Exclusive - Welsh city-region plan mooted

Local authorities in south-east Wales have been working on a proposal for a Cardiff city-region development framework since the beginning of September, it has emerged.

Rhondda Cynon Taf: one of the councils working on the strategic framework
Rhondda Cynon Taf: one of the councils working on the strategic framework

The news follow comments from Edwina Hart, the country's business minister, who announced earlier this week that she is putting together a task force to look at which areas of government activity, including planning, could be organised on a city-regional level in order to best support future economic development.

Hart said: "I am keen to examine if the Welsh economy could benefit from identifying and nurturing potential Welsh city-regions and whether they could become drivers for future economic growth across Wales."

Her comments came as evidence emerged of support for regional planning among councils in south-east Wales. A discussion document drawn up by council network the South East Wales Strategic Planning Group and seen by Planning proposes introducing a strategic framework for south-east Wales. It has been in circulation since the start of September.

To ensure that the strategic framework has real power, the report says that it would have to be agreed by the ten local authorities in the planning group before then being "formally endorsed" by the Welsh government, thus creating a binding and statutory planning document.

Wales' current local development plan system allows authorities to work together on matters of strategic interest but does not offer any means for them to establish binding cross-boundary plans.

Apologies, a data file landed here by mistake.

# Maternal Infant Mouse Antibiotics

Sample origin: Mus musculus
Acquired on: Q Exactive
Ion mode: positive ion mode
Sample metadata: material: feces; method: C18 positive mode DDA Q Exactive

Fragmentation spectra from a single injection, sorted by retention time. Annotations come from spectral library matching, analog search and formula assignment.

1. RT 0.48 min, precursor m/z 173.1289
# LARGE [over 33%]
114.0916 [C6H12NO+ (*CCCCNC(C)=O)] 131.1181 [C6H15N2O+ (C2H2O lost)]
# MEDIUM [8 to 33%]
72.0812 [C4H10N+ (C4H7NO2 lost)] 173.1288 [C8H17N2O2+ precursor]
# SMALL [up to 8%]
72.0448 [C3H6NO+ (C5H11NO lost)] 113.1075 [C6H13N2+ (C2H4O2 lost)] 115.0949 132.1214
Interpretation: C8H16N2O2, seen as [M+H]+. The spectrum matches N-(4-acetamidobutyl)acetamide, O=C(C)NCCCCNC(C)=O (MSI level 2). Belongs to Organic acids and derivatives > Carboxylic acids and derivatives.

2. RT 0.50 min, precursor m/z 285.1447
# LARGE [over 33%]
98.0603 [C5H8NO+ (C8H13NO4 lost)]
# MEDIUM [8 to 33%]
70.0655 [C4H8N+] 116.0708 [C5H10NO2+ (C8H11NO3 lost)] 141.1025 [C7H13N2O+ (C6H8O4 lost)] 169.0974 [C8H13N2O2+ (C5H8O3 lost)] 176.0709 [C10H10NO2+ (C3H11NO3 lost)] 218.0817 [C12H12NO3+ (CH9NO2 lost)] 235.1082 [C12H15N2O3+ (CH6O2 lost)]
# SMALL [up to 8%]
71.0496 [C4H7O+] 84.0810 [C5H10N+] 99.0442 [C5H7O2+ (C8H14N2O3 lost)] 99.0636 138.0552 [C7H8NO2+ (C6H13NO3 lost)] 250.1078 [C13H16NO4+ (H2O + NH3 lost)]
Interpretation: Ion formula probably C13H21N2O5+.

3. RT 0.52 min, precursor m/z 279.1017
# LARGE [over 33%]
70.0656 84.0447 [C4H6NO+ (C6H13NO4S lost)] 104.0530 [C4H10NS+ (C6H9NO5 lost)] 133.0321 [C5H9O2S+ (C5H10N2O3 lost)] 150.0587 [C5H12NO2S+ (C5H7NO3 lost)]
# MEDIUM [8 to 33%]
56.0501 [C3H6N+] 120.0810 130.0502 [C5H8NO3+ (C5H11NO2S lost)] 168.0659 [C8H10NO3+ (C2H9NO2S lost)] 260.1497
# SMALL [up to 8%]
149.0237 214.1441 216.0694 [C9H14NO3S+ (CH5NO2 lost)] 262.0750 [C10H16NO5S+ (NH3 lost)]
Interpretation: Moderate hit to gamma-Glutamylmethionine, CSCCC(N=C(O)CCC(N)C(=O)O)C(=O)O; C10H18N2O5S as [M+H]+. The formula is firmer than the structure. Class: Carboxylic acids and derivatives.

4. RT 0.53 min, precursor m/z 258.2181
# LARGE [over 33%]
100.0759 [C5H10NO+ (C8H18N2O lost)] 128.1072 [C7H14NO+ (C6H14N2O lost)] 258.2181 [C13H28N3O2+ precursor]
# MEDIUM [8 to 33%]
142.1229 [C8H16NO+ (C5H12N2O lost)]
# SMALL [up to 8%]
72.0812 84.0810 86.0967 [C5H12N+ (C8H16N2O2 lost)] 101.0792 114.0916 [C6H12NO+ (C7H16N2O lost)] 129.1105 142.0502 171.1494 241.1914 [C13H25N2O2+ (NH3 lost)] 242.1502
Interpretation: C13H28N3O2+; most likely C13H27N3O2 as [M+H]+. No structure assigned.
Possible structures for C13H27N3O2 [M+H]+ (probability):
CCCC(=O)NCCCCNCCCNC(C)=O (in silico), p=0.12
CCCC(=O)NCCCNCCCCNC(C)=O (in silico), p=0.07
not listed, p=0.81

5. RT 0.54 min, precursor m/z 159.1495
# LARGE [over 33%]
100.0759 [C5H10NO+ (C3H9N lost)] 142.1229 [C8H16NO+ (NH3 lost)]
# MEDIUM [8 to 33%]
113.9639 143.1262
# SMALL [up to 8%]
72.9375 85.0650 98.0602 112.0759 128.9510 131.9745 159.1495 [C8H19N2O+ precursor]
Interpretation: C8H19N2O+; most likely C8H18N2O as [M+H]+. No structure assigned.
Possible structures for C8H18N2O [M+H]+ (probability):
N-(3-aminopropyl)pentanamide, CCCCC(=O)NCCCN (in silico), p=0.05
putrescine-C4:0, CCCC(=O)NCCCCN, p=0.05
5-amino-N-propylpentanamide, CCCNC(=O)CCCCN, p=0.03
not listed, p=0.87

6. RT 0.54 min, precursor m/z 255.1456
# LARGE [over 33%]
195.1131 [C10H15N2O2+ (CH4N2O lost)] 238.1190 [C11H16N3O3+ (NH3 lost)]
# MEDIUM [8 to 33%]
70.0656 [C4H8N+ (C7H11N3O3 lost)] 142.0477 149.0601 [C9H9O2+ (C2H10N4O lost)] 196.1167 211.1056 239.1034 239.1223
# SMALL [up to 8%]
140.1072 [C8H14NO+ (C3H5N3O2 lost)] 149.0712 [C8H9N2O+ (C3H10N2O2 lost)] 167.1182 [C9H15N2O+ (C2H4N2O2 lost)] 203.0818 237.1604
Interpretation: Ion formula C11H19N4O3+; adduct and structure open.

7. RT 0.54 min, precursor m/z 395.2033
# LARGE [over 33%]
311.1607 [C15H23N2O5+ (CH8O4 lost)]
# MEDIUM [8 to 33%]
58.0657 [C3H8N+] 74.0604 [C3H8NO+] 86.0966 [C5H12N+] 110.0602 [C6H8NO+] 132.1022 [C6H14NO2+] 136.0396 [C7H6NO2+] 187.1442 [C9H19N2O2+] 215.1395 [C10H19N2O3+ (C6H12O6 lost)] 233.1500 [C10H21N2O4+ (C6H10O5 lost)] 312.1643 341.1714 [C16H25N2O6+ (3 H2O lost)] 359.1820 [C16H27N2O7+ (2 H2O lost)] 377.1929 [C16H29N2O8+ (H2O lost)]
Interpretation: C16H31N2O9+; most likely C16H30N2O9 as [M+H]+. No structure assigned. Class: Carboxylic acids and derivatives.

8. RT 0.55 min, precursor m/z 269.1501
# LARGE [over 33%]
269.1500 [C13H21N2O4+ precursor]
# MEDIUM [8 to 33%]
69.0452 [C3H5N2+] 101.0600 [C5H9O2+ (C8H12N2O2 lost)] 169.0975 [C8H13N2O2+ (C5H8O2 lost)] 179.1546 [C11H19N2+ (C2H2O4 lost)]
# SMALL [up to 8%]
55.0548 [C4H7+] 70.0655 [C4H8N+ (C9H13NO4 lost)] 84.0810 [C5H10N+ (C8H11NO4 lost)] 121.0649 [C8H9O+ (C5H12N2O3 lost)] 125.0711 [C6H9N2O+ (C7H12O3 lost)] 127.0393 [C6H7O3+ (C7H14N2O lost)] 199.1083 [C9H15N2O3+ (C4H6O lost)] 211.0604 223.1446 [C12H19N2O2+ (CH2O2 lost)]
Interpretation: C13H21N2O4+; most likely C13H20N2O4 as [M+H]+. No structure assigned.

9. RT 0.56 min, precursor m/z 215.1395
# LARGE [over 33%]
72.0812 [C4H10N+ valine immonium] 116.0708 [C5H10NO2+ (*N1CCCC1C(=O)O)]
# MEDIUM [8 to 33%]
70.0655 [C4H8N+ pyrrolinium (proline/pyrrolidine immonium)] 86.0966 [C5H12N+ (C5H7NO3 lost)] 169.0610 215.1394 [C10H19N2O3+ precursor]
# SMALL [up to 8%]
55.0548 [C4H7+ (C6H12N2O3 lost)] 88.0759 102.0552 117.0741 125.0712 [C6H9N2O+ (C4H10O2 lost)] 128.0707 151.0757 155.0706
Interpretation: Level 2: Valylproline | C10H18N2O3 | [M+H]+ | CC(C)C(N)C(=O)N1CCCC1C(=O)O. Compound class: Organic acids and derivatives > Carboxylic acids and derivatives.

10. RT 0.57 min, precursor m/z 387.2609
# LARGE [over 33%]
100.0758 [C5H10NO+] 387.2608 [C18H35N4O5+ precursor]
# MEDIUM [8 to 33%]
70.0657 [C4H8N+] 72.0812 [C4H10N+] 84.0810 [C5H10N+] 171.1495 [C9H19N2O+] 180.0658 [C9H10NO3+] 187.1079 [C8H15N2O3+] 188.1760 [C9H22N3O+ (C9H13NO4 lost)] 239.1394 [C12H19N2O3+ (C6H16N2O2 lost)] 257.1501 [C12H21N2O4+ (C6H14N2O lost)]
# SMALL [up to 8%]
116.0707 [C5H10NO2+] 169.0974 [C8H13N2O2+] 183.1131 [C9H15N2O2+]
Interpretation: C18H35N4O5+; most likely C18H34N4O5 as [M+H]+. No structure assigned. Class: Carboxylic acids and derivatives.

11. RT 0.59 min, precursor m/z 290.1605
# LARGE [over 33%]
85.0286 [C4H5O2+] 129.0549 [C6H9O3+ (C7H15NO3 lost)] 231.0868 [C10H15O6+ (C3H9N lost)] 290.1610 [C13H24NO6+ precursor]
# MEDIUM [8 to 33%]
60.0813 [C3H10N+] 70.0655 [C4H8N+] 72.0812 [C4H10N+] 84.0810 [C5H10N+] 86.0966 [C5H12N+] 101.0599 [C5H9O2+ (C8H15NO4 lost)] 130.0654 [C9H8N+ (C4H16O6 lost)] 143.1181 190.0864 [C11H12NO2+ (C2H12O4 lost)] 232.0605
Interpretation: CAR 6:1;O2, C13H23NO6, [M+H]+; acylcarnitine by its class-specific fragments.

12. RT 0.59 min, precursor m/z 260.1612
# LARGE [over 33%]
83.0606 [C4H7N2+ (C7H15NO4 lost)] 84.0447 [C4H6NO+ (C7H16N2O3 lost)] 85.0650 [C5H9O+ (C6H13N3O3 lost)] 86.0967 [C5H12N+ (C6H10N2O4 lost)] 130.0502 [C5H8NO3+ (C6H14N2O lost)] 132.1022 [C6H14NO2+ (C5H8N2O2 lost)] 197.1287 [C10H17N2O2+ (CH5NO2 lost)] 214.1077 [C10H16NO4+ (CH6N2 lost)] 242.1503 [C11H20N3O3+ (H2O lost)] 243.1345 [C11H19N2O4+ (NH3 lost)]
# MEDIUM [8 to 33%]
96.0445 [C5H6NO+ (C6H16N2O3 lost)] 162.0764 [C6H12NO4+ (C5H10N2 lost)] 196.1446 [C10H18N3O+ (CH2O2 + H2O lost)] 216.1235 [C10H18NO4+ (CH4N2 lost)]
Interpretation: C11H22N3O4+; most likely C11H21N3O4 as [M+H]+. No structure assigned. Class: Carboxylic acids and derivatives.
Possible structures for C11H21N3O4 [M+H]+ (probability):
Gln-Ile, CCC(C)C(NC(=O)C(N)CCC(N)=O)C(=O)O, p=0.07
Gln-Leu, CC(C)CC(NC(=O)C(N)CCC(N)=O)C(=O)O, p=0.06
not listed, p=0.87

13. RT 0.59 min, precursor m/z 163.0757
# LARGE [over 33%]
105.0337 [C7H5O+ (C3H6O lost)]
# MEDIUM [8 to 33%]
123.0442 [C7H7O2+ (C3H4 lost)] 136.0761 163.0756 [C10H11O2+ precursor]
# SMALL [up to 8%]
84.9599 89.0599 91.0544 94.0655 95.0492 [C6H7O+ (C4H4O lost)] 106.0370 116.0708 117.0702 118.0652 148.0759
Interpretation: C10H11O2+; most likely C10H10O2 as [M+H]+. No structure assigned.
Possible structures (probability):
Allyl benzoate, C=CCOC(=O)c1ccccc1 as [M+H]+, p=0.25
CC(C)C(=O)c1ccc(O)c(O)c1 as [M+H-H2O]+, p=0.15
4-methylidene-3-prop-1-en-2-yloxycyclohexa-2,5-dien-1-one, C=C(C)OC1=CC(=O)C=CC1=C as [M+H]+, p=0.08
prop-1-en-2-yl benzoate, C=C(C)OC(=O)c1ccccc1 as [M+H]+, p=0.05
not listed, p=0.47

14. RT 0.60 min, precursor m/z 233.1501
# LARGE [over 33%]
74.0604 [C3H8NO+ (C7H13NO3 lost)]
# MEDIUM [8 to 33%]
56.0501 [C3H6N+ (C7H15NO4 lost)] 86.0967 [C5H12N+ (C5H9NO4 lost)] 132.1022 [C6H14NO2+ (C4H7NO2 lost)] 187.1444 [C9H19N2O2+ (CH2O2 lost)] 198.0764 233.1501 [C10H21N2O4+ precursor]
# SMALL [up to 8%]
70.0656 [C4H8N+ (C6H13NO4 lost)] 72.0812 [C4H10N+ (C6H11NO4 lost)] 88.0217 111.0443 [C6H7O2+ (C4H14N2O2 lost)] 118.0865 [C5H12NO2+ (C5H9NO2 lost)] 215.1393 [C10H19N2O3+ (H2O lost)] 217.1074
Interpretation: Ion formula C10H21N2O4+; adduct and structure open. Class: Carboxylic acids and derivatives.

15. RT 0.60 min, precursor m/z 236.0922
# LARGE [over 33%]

The report was last amended after a meeting last month between the planning group and its sister networking groups the South East Wales Transport Alliance and the South East Wales Economic Forum.

Hart said last week that Dr Elizabeth Haywood, the director of the economic forum, would chair the city-regions task force.



Mixed messages from government

News of south-east Wales councils' regional planning hopes came after an apparent disagreement emerged within the Welsh government over the future of planning.

In addition to business minister Edwina Hart's announcement that she is setting up a city-regions task force, planning minister John Griffiths announced earlier in October that he is setting up an advisory group to look at how the planning system should be delivered in the future.

The group has been given a wide remit by Griffiths and will be under pressure from some quarters to recommend introducing a regional planning tier.

However, the establishment of the city-regions working groups seems at odds with recent remarks by Mark Newey, head of the Welsh government's plans branch.

Speaking to Planning last month, shortly before Griffiths announced the review of the planning system, Newey denied that regional planning was on the agenda. "We are not looking to go for a regional strategy approach. It is about encouraging councils to work through the issues between them," he said.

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